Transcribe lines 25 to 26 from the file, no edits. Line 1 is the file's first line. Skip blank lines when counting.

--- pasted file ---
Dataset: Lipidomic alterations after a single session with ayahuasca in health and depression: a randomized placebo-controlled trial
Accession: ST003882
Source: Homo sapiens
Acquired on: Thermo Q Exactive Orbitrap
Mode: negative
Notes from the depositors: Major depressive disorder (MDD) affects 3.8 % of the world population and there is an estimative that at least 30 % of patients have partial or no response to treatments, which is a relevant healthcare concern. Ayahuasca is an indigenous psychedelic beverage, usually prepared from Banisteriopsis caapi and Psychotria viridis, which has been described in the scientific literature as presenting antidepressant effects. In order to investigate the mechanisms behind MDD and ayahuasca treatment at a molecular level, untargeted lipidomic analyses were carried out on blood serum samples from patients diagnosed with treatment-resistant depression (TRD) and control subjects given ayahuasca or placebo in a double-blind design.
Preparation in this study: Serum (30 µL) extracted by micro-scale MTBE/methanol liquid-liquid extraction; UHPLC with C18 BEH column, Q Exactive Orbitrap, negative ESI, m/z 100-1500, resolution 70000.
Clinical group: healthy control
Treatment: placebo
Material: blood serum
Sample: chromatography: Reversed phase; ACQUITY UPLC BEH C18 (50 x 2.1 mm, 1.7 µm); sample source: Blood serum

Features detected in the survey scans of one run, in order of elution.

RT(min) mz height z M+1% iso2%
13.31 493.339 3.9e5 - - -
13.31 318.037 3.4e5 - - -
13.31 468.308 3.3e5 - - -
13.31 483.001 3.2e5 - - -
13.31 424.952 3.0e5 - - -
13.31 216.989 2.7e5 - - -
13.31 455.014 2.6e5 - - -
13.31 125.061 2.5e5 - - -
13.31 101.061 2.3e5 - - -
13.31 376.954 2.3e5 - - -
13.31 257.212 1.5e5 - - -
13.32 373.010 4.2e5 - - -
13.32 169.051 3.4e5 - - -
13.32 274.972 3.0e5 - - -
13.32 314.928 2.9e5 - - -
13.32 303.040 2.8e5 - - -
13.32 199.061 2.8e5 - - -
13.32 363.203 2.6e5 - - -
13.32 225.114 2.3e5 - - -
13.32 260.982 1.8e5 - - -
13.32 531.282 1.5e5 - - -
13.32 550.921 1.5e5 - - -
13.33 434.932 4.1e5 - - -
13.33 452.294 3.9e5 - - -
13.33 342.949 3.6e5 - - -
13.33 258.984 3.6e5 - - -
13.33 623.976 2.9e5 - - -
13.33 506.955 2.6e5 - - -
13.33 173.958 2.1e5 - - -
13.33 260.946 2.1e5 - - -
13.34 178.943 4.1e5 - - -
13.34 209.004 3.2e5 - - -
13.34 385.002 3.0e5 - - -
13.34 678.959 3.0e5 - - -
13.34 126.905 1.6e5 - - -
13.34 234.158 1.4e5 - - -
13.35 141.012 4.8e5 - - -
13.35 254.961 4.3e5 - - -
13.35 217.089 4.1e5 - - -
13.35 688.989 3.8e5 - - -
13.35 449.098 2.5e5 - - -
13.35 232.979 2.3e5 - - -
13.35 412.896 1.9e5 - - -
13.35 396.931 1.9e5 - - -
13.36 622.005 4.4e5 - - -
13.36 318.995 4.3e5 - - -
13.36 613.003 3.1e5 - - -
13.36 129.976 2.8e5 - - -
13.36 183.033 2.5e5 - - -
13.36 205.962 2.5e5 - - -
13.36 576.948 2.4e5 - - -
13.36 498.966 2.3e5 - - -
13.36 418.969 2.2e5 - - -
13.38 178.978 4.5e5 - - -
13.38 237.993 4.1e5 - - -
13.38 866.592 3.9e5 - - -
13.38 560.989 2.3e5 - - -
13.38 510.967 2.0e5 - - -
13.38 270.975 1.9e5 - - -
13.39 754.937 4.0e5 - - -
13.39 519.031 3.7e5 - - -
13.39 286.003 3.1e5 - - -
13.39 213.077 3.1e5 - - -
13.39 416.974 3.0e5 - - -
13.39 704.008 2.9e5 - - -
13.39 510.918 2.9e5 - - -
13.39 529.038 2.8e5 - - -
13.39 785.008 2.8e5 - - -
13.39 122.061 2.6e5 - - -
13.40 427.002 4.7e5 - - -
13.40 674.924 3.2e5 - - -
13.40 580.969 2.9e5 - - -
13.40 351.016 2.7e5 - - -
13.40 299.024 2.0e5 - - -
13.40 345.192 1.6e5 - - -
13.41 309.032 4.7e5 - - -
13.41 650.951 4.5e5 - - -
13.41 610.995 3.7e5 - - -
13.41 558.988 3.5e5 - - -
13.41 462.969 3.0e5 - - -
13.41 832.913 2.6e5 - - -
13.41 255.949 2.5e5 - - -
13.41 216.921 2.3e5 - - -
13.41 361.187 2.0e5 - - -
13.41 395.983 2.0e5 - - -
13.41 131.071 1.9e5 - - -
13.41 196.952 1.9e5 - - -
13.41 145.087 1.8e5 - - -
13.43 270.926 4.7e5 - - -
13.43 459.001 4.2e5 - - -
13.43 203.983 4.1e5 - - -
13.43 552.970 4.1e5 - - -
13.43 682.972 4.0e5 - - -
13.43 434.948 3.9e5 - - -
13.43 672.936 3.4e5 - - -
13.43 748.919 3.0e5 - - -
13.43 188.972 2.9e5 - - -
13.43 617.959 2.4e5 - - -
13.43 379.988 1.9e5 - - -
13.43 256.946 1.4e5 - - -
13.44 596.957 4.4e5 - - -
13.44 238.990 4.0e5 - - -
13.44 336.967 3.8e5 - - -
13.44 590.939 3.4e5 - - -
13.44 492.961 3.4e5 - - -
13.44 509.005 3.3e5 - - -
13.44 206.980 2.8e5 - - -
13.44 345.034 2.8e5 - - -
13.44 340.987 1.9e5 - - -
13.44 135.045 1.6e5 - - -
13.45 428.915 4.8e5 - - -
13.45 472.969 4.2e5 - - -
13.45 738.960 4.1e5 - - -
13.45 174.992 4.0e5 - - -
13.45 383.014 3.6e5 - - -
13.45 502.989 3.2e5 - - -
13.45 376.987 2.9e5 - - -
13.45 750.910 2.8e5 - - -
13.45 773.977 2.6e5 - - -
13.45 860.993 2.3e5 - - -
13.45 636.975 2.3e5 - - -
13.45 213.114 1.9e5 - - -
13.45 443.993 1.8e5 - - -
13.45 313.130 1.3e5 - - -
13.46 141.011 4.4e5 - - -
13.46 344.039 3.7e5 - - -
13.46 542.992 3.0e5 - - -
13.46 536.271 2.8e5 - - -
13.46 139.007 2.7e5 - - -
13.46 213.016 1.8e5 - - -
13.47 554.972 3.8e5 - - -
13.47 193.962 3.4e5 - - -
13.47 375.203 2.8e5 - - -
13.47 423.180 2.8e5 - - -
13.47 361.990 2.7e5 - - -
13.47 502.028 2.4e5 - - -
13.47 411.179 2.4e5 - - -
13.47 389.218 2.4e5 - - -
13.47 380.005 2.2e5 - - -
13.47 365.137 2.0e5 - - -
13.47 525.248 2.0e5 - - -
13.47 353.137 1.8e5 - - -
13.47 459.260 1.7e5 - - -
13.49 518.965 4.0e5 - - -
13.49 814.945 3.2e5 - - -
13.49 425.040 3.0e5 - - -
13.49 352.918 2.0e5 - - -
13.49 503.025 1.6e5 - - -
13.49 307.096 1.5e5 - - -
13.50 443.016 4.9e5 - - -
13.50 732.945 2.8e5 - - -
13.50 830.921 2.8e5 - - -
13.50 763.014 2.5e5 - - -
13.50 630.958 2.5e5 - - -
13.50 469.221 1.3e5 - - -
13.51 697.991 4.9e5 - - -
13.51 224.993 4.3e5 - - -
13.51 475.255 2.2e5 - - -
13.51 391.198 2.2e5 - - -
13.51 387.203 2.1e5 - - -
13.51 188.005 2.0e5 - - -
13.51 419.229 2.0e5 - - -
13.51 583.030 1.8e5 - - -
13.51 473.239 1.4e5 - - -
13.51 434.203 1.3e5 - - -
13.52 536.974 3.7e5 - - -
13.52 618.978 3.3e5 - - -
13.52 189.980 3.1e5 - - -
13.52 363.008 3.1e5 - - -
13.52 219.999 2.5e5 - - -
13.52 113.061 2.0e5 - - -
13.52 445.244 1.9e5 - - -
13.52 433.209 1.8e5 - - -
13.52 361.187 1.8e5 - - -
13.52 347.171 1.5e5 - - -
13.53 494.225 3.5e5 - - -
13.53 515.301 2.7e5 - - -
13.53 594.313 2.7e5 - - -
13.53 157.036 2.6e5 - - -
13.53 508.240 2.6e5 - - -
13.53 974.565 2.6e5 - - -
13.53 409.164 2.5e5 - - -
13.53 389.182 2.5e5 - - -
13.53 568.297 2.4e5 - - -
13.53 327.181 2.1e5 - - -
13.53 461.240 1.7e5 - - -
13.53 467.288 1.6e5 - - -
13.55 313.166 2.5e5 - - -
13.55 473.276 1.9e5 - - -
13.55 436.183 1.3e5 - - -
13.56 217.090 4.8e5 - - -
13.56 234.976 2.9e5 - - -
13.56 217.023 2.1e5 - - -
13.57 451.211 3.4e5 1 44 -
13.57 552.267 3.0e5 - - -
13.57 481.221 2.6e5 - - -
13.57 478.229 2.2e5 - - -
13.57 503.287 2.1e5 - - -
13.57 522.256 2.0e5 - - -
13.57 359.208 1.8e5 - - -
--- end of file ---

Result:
13.32 373.010 4.2e5 - - -
13.32 169.051 3.4e5 - - -